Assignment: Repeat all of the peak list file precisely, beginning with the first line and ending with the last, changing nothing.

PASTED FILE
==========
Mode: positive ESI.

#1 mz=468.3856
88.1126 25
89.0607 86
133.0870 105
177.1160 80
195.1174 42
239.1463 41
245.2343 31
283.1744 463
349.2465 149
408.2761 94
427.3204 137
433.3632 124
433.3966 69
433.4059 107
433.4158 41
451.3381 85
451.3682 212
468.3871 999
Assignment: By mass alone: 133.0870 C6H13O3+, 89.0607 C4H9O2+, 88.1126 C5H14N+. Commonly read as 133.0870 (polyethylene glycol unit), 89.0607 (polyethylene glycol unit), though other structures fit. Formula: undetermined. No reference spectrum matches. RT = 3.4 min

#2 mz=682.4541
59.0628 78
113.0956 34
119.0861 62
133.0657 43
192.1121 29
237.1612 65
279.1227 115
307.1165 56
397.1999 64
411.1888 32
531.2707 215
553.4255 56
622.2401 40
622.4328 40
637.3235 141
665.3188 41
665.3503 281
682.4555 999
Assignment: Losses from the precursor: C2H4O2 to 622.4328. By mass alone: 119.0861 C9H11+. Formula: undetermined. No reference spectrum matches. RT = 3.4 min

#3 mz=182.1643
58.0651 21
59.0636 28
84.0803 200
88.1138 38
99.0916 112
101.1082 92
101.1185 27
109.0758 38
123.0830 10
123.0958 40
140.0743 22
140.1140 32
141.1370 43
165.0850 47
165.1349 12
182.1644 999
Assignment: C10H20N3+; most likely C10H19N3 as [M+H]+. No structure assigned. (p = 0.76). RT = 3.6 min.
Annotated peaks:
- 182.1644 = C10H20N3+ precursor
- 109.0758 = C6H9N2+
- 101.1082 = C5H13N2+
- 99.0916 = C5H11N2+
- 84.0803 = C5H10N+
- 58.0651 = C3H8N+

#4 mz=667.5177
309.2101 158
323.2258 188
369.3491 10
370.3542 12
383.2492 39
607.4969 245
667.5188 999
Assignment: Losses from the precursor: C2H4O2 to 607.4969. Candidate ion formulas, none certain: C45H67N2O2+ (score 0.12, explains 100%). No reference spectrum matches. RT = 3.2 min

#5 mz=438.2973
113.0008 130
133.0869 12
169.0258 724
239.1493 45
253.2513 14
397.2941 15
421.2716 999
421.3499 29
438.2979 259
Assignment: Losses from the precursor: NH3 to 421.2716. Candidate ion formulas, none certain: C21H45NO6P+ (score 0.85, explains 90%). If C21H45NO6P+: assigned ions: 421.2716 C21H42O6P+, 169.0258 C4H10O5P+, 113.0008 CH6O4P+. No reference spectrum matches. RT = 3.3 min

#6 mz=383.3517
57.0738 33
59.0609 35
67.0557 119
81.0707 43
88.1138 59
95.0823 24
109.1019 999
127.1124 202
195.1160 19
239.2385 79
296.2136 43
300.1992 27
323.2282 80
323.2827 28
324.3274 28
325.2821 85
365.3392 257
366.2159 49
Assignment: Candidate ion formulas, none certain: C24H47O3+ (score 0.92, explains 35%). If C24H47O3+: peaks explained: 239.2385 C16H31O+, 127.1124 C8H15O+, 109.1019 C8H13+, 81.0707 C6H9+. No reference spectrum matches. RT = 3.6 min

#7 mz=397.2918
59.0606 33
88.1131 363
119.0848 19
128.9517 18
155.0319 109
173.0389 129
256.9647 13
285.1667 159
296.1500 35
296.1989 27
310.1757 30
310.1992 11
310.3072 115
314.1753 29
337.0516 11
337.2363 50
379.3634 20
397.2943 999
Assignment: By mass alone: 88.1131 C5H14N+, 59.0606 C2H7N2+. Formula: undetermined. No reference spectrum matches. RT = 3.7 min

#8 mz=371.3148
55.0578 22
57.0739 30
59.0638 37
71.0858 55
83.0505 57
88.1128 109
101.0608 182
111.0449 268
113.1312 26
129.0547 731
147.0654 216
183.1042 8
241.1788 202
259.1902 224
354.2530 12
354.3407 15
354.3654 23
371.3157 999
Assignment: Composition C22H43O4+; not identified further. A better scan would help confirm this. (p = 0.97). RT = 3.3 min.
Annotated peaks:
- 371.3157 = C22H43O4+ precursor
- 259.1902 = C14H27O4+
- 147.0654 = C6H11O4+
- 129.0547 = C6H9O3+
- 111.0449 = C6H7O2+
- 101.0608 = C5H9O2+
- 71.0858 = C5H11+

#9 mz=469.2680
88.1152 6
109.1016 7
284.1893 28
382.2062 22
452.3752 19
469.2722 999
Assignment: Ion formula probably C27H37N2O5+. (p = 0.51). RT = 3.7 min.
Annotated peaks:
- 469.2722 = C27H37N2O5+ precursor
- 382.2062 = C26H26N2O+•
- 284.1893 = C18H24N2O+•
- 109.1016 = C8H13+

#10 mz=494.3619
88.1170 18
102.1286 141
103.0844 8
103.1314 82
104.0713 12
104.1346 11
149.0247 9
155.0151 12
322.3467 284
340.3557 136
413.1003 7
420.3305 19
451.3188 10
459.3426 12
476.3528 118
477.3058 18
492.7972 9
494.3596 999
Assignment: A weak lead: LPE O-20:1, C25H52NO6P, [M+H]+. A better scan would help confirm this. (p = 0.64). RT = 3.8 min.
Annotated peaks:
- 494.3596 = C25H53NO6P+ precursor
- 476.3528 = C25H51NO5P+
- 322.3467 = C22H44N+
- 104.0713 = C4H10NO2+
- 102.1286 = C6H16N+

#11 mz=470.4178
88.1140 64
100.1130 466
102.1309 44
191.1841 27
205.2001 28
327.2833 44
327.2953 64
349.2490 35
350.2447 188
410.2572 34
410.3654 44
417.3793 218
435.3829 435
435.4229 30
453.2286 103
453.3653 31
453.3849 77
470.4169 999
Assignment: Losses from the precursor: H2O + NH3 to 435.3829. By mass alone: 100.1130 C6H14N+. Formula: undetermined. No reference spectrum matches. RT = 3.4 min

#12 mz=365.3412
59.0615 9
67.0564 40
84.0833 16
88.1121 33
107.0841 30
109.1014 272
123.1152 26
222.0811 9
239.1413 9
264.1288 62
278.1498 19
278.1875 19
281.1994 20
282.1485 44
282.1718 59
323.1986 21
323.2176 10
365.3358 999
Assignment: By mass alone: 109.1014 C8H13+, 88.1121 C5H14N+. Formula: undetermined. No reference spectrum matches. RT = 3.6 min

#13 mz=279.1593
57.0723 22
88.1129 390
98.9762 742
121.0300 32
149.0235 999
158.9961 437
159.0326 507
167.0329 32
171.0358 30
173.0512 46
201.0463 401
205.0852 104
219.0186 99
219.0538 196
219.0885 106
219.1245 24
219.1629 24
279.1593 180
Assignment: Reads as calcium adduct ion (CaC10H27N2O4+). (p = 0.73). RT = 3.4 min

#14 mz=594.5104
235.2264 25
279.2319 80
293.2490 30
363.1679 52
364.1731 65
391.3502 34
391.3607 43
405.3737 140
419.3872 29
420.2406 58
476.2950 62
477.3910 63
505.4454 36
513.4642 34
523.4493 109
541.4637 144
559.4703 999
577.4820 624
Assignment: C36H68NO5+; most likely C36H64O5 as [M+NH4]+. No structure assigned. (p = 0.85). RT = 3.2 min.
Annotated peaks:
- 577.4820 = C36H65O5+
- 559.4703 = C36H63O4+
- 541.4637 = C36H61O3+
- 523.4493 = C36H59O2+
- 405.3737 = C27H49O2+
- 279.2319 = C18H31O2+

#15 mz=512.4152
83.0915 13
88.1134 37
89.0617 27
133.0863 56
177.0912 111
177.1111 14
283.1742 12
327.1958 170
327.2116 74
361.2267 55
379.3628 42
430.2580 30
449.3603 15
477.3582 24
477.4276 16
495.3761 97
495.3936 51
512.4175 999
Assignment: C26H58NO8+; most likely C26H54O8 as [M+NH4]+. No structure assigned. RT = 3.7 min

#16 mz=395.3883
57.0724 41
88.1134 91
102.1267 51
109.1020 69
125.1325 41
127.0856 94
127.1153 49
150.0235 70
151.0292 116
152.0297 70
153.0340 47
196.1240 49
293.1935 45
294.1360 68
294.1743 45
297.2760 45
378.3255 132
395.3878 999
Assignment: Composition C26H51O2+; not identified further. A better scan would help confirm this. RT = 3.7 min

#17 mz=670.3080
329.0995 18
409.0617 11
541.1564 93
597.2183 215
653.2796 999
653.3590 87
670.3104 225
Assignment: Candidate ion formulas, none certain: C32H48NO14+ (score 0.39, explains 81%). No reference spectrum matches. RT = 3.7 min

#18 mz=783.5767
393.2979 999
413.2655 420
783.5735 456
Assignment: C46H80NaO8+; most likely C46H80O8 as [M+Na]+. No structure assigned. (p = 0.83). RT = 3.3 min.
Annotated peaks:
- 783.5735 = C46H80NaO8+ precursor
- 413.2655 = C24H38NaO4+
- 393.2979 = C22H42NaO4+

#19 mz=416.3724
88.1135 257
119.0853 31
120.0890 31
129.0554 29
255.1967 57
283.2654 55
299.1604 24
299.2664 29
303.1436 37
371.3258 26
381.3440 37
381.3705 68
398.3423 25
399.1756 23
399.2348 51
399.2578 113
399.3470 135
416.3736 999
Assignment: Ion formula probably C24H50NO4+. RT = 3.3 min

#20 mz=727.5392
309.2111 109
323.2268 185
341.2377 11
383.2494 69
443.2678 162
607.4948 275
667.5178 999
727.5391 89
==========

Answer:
Mode: positive ESI.

#1 mz=468.3856
88.1126 25
89.0607 86
133.0870 105
177.1160 80
195.1174 42
239.1463 41
245.2343 31
283.1744 463
349.2465 149
408.2761 94
427.3204 137
433.3632 124
433.3966 69
433.4059 107
433.4158 41
451.3381 85
451.3682 212
468.3871 999
Assignment: By mass alone: 133.0870 C6H13O3+, 89.0607 C4H9O2+, 88.1126 C5H14N+. Commonly read as 133.0870 (polyethylene glycol unit), 89.0607 (polyethylene glycol unit), though other structures fit. Formula: undetermined. No reference spectrum matches. RT = 3.4 min

#2 mz=682.4541
59.0628 78
113.0956 34
119.0861 62
133.0657 43
192.1121 29
237.1612 65
279.1227 115
307.1165 56
397.1999 64
411.1888 32
531.2707 215
553.4255 56
622.2401 40
622.4328 40
637.3235 141
665.3188 41
665.3503 281
682.4555 999
Assignment: Losses from the precursor: C2H4O2 to 622.4328. By mass alone: 119.0861 C9H11+. Formula: undetermined. No reference spectrum matches. RT = 3.4 min

#3 mz=182.1643
58.0651 21
59.0636 28
84.0803 200
88.1138 38
99.0916 112
101.1082 92
101.1185 27
109.0758 38
123.0830 10
123.0958 40
140.0743 22
140.1140 32
141.1370 43
165.0850 47
165.1349 12
182.1644 999
Assignment: C10H20N3+; most likely C10H19N3 as [M+H]+. No structure assigned. (p = 0.76). RT = 3.6 min.
Annotated peaks:
- 182.1644 = C10H20N3+ precursor
- 109.0758 = C6H9N2+
- 101.1082 = C5H13N2+
- 99.0916 = C5H11N2+
- 84.0803 = C5H10N+
- 58.0651 = C3H8N+

#4 mz=667.5177
309.2101 158
323.2258 188
369.3491 10
370.3542 12
383.2492 39
607.4969 245
667.5188 999
Assignment: Losses from the precursor: C2H4O2 to 607.4969. Candidate ion formulas, none certain: C45H67N2O2+ (score 0.12, explains 100%). No reference spectrum matches. RT = 3.2 min

#5 mz=438.2973
113.0008 130
133.0869 12
169.0258 724
239.1493 45
253.2513 14
397.2941 15
421.2716 999
421.3499 29
438.2979 259
Assignment: Losses from the precursor: NH3 to 421.2716. Candidate ion formulas, none certain: C21H45NO6P+ (score 0.85, explains 90%). If C21H45NO6P+: assigned ions: 421.2716 C21H42O6P+, 169.0258 C4H10O5P+, 113.0008 CH6O4P+. No reference spectrum matches. RT = 3.3 min

#6 mz=383.3517
57.0738 33
59.0609 35
67.0557 119
81.0707 43
88.1138 59
95.0823 24
109.1019 999
127.1124 202
195.1160 19
239.2385 79
296.2136 43
300.1992 27
323.2282 80
323.2827 28
324.3274 28
325.2821 85
365.3392 257
366.2159 49
Assignment: Candidate ion formulas, none certain: C24H47O3+ (score 0.92, explains 35%). If C24H47O3+: peaks explained: 239.2385 C16H31O+, 127.1124 C8H15O+, 109.1019 C8H13+, 81.0707 C6H9+. No reference spectrum matches. RT = 3.6 min

#7 mz=397.2918
59.0606 33
88.1131 363
119.0848 19
128.9517 18
155.0319 109
173.0389 129
256.9647 13
285.1667 159
296.1500 35
296.1989 27
310.1757 30
310.1992 11
310.3072 115
314.1753 29
337.0516 11
337.2363 50
379.3634 20
397.2943 999
Assignment: By mass alone: 88.1131 C5H14N+, 59.0606 C2H7N2+. Formula: undetermined. No reference spectrum matches. RT = 3.7 min

#8 mz=371.3148
55.0578 22
57.0739 30
59.0638 37
71.0858 55
83.0505 57
88.1128 109
101.0608 182
111.0449 268
113.1312 26
129.0547 731
147.0654 216
183.1042 8
241.1788 202
259.1902 224
354.2530 12
354.3407 15
354.3654 23
371.3157 999
Assignment: Composition C22H43O4+; not identified further. A better scan would help confirm this. (p = 0.97). RT = 3.3 min.
Annotated peaks:
- 371.3157 = C22H43O4+ precursor
- 259.1902 = C14H27O4+
- 147.0654 = C6H11O4+
- 129.0547 = C6H9O3+
- 111.0449 = C6H7O2+
- 101.0608 = C5H9O2+
- 71.0858 = C5H11+

#9 mz=469.2680
88.1152 6
109.1016 7
284.1893 28
382.2062 22
452.3752 19
469.2722 999
Assignment: Ion formula probably C27H37N2O5+. (p = 0.51). RT = 3.7 min.
Annotated peaks:
- 469.2722 = C27H37N2O5+ precursor
- 382.2062 = C26H26N2O+•
- 284.1893 = C18H24N2O+•
- 109.1016 = C8H13+

#10 mz=494.3619
88.1170 18
102.1286 141
103.0844 8
103.1314 82
104.0713 12
104.1346 11
149.0247 9
155.0151 12
322.3467 284
340.3557 136
413.1003 7
420.3305 19
451.3188 10
459.3426 12
476.3528 118
477.3058 18
492.7972 9
494.3596 999
Assignment: A weak lead: LPE O-20:1, C25H52NO6P, [M+H]+. A better scan would help confirm this. (p = 0.64). RT = 3.8 min.
Annotated peaks:
- 494.3596 = C25H53NO6P+ precursor
- 476.3528 = C25H51NO5P+
- 322.3467 = C22H44N+
- 104.0713 = C4H10NO2+
- 102.1286 = C6H16N+

#11 mz=470.4178
88.1140 64
100.1130 466
102.1309 44
191.1841 27
205.2001 28
327.2833 44
327.2953 64
349.2490 35
350.2447 188
410.2572 34
410.3654 44
417.3793 218
435.3829 435
435.4229 30
453.2286 103
453.3653 31
453.3849 77
470.4169 999
Assignment: Losses from the precursor: H2O + NH3 to 435.3829. By mass alone: 100.1130 C6H14N+. Formula: undetermined. No reference spectrum matches. RT = 3.4 min

#12 mz=365.3412
59.0615 9
67.0564 40
84.0833 16
88.1121 33
107.0841 30
109.1014 272
123.1152 26
222.0811 9
239.1413 9
264.1288 62
278.1498 19
278.1875 19
281.1994 20
282.1485 44
282.1718 59
323.1986 21
323.2176 10
365.3358 999
Assignment: By mass alone: 109.1014 C8H13+, 88.1121 C5H14N+. Formula: undetermined. No reference spectrum matches. RT = 3.6 min

#13 mz=279.1593
57.0723 22
88.1129 390
98.9762 742
121.0300 32
149.0235 999
158.9961 437
159.0326 507
167.0329 32
171.0358 30
173.0512 46
201.0463 401
205.0852 104
219.0186 99
219.0538 196
219.0885 106
219.1245 24
219.1629 24
279.1593 180
Assignment: Reads as calcium adduct ion (CaC10H27N2O4+). (p = 0.73). RT = 3.4 min

#14 mz=594.5104
235.2264 25
279.2319 80
293.2490 30
363.1679 52
364.1731 65
391.3502 34
391.3607 43
405.3737 140
419.3872 29
420.2406 58
476.2950 62
477.3910 63
505.4454 36
513.4642 34
523.4493 109
541.4637 144
559.4703 999
577.4820 624
Assignment: C36H68NO5+; most likely C36H64O5 as [M+NH4]+. No structure assigned. (p = 0.85). RT = 3.2 min.
Annotated peaks:
- 577.4820 = C36H65O5+
- 559.4703 = C36H63O4+
- 541.4637 = C36H61O3+
- 523.4493 = C36H59O2+
- 405.3737 = C27H49O2+
- 279.2319 = C18H31O2+

#15 mz=512.4152
83.0915 13
88.1134 37
89.0617 27
133.0863 56
177.0912 111
177.1111 14
283.1742 12
327.1958 170
327.2116 74
361.2267 55
379.3628 42
430.2580 30
449.3603 15
477.3582 24
477.4276 16
495.3761 97
495.3936 51
512.4175 999
Assignment: C26H58NO8+; most likely C26H54O8 as [M+NH4]+. No structure assigned. RT = 3.7 min

#16 mz=395.3883
57.0724 41
88.1134 91
102.1267 51
109.1020 69
125.1325 41
127.0856 94
127.1153 49
150.0235 70
151.0292 116
152.0297 70
153.0340 47
196.1240 49
293.1935 45
294.1360 68
294.1743 45
297.2760 45
378.3255 132
395.3878 999
Assignment: Composition C26H51O2+; not identified further. A better scan would help confirm this. RT = 3.7 min

#17 mz=670.3080
329.0995 18
409.0617 11
541.1564 93
597.2183 215
653.2796 999
653.3590 87
670.3104 225
Assignment: Candidate ion formulas, none certain: C32H48NO14+ (score 0.39, explains 81%). No reference spectrum matches. RT = 3.7 min

#18 mz=783.5767
393.2979 999
413.2655 420
783.5735 456
Assignment: C46H80NaO8+; most likely C46H80O8 as [M+Na]+. No structure assigned. (p = 0.83). RT = 3.3 min.
Annotated peaks:
- 783.5735 = C46H80NaO8+ precursor
- 413.2655 = C24H38NaO4+
- 393.2979 = C22H42NaO4+

#19 mz=416.3724
88.1135 257
119.0853 31
120.0890 31
129.0554 29
255.1967 57
283.2654 55
299.1604 24
299.2664 29
303.1436 37
371.3258 26
381.3440 37
381.3705 68
398.3423 25
399.1756 23
399.2348 51
399.2578 113
399.3470 135
416.3736 999
Assignment: Ion formula probably C24H50NO4+. RT = 3.3 min

#20 mz=727.5392
309.2111 109
323.2268 185
341.2377 11
383.2494 69
443.2678 162
607.4948 275
667.5178 999
727.5391 89